'Latitude feels more like a party'
SUFFOLK band The Cheek play Latitude Festival for the second year running. In an exclusive article, singer and guitarist Charlie Dobney explains what a gig on home soil means to them.
SUFFOLK band The Cheek play Latitude Festival for the second year running. In an exclusive article, singer and guitarist CHARLIE DOBNEY explains what a gig on home soil means to them.
WE have spent most of our adolescent lives, and all of our adult lives preparing to take our music out to the world for people's consumption and digestion.
We rehearse in my barn in Sweffling, not far from the A12. I remember journeys down the A12, in the back of a seatless, windowless Volkswagen Transporter into the heart of London, the sense of exploration and adventure as we fell onto the pavement of an unfamiliar street, not old enough to drink.
Nervously we would play shows for strange people and sometimes they would clap their hands and jump up and down.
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People going to Latitude, I hope, will feel this same sense of adventure as they steadily climb into Suffolk and pitch their tent and feel a new wind blow over from Southwold. I remember startling a music-industry acquaintance from London with a cheery hallo as he filled up at Stratford petrol station.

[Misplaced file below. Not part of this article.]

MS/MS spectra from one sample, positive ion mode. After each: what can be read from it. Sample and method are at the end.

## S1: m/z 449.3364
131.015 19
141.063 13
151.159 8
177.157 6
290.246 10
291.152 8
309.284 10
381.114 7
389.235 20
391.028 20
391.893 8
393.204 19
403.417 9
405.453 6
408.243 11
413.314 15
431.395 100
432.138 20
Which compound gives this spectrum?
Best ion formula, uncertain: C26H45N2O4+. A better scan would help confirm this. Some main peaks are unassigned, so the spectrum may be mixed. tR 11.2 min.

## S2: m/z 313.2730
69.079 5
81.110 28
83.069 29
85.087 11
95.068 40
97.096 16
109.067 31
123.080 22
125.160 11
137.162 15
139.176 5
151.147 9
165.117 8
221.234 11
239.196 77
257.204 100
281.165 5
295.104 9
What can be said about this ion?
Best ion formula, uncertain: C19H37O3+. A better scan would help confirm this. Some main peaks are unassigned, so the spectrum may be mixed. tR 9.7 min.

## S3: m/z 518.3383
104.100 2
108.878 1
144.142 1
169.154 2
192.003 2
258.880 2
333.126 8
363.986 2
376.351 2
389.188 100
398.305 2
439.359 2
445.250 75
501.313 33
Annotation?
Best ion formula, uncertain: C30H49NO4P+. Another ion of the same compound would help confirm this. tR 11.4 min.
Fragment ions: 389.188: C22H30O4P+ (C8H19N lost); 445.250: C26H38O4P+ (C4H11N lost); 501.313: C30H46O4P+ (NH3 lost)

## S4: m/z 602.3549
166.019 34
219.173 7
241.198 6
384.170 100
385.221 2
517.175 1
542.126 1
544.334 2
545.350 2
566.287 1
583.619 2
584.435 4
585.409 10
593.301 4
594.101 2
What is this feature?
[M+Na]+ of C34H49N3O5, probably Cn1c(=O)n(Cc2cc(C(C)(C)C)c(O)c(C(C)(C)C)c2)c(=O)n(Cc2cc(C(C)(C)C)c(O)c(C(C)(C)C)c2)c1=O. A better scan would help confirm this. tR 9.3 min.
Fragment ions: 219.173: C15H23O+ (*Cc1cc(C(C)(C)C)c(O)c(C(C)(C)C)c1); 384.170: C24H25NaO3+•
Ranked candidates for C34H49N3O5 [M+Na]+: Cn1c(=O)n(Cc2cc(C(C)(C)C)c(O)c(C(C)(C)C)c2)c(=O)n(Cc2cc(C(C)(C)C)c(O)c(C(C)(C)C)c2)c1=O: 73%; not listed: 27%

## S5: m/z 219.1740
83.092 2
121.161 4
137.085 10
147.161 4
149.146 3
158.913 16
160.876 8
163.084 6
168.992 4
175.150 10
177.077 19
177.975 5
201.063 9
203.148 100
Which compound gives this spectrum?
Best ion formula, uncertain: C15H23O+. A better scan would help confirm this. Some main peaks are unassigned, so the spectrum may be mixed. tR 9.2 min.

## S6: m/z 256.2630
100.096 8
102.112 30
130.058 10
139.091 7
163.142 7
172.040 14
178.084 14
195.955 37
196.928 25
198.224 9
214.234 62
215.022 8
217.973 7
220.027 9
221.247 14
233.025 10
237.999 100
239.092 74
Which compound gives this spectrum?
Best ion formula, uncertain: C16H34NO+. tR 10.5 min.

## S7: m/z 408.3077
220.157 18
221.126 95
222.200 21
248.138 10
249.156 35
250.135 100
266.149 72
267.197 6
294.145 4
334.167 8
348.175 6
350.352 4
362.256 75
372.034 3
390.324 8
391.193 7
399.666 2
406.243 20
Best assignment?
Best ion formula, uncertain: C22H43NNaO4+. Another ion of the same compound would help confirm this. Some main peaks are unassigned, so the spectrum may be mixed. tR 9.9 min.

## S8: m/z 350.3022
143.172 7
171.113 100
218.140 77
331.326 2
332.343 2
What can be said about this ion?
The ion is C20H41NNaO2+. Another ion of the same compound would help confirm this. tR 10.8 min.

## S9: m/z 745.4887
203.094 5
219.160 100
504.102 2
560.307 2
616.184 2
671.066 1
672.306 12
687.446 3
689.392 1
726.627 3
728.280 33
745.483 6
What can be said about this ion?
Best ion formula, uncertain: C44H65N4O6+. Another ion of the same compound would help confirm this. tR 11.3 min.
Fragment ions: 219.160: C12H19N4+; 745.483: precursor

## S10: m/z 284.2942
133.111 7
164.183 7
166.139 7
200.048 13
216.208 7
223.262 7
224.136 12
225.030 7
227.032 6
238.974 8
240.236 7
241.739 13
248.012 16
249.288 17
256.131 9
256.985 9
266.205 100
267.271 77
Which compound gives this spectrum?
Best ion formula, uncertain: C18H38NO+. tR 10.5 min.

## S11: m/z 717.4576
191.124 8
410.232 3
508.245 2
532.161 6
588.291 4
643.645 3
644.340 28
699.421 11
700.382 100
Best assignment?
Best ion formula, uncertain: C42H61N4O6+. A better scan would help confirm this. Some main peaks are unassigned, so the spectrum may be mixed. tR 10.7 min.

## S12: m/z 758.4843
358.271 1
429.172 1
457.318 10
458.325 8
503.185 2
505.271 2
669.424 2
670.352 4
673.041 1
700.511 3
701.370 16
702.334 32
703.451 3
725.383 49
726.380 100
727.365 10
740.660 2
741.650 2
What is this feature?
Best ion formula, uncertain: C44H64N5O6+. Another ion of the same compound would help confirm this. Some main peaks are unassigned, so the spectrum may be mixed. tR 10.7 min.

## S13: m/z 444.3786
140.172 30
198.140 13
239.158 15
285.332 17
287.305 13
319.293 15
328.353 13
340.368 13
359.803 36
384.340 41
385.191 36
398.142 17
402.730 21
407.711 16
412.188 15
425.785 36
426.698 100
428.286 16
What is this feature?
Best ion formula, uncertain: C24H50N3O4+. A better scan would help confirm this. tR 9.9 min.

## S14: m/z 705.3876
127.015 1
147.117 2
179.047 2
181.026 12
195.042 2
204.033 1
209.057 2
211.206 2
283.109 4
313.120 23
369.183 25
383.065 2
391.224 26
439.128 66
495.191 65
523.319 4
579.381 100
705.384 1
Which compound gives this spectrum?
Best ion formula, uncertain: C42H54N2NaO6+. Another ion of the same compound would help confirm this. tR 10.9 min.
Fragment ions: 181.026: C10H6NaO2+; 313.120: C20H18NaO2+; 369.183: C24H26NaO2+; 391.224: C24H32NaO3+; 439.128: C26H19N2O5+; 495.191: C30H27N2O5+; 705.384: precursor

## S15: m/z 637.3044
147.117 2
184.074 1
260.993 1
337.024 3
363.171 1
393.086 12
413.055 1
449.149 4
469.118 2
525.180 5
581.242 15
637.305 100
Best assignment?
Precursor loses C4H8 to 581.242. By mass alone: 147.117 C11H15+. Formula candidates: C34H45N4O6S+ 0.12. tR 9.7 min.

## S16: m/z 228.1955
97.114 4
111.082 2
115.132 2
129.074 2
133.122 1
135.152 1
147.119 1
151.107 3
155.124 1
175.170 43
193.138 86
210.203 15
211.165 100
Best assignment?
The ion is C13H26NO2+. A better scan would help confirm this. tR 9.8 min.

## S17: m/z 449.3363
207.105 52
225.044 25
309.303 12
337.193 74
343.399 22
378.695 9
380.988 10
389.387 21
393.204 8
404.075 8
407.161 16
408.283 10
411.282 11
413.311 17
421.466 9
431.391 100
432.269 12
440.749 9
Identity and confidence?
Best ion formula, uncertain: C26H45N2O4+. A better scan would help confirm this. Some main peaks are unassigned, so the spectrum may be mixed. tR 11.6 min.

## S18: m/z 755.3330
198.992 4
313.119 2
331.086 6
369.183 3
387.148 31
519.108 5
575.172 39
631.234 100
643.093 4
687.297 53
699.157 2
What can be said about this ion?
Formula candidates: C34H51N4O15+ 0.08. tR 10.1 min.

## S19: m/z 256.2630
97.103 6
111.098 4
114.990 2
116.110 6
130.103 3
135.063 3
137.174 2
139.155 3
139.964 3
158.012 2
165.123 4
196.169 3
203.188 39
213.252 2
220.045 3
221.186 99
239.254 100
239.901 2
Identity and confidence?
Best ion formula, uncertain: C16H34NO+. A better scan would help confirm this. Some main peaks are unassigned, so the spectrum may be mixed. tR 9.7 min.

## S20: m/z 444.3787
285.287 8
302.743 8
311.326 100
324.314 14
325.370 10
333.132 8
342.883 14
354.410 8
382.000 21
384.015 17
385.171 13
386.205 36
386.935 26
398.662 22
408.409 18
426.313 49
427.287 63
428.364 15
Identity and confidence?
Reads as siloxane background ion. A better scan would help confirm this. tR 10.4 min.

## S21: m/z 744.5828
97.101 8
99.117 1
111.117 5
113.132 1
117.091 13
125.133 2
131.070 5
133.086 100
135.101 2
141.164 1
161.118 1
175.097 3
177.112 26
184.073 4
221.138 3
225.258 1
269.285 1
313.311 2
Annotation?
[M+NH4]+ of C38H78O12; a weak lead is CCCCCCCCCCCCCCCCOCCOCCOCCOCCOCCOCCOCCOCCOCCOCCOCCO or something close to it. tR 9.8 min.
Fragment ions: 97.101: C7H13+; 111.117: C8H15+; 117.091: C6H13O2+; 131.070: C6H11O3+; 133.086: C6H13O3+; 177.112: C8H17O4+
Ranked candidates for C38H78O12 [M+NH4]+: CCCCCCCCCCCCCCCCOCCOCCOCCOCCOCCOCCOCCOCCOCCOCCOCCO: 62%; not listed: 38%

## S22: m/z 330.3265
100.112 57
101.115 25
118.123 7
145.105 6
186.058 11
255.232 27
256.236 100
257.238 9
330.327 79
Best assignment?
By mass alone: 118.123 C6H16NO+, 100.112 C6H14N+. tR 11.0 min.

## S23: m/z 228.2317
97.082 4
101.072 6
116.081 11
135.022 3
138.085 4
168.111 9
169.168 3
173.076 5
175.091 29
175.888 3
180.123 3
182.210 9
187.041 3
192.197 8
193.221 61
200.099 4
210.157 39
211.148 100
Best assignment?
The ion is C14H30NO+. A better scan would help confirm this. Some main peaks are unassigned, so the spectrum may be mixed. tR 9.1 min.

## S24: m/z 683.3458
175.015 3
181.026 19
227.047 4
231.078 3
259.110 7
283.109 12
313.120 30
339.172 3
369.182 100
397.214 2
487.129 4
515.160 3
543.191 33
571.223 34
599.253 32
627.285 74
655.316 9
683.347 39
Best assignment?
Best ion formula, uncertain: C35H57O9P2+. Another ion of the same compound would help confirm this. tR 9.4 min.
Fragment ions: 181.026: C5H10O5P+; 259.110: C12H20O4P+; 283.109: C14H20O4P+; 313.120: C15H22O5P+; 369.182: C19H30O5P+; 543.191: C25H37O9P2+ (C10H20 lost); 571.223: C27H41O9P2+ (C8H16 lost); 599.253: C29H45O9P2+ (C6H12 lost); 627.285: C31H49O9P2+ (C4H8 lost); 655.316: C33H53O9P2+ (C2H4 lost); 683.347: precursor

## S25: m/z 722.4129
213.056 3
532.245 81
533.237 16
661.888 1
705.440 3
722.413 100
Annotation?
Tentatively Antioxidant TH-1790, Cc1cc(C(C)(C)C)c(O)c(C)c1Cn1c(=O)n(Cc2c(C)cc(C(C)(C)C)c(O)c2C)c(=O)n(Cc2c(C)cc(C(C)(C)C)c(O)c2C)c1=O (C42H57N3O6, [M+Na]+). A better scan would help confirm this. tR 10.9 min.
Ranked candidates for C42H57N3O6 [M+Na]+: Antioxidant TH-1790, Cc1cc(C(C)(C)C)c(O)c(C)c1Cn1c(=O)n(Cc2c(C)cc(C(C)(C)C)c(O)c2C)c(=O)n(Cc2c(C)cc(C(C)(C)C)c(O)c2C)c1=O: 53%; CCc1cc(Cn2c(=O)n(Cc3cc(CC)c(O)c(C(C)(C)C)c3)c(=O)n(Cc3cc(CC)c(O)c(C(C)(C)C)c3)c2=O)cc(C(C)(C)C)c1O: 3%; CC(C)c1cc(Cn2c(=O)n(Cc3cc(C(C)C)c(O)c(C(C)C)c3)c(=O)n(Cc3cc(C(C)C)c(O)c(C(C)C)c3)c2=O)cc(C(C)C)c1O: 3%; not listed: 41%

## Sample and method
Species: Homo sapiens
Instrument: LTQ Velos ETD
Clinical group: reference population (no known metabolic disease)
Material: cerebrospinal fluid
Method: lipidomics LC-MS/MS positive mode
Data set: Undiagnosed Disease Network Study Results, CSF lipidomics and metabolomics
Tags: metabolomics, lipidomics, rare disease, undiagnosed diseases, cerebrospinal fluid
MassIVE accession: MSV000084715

For us at Latitude there is a sense of being comfortable, and for once being the host as opposed to guest. Last year, looking out from the stage we were able to pick out faces known to us, belonging to people who have inspired us and driven us, ridiculed and encouraged us.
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Before the show last year we were informed that extra security was brought in watched as a formidable metal barrier was erected, minutes before our stage time. Eyebrows were raised by bored looking men in numbered blue polo-shirts, wondering if they might see some action at the earnest yet subdued Lake stage. The crowd certainly provided them with all kinds of fervent hopping. Huw Stephens of Radio 1 recorded a video during the final song showing a boy crowd-surfed to the front, then pulled down by a security guard, who carried him past the camera, both with a broad grin spread over their faces.
We have all been to several music festivals, but Latitude felt more like a party. I remember, around midnight after our gig, being deep in conversation with a man named Tarquin who wore a pressed naval sailor's uniform, complete with pristine white shorts. I kept glimpsing familiar people over his shoulder, seeming at once blissfully at home and out of place in a strange situation. A feverish crowd for Crystal Castles was populated by countless people I went to school with.
I am writing this from the studio in Brussels where we are recording our debut album, from which we should be debuting several new songs. Our excitement is growing closer to the day. We wait for the moment Squeeze play Up The Junction.
Latitude for us is a friendly ear for us to push our music into. It is a neat reversal when the things we are singing about - our home, the people in our lives - have an opportunity to sing with us, and to maybe clap their hands in appreciation.
The Cheek play on the Lake Stage on Saturday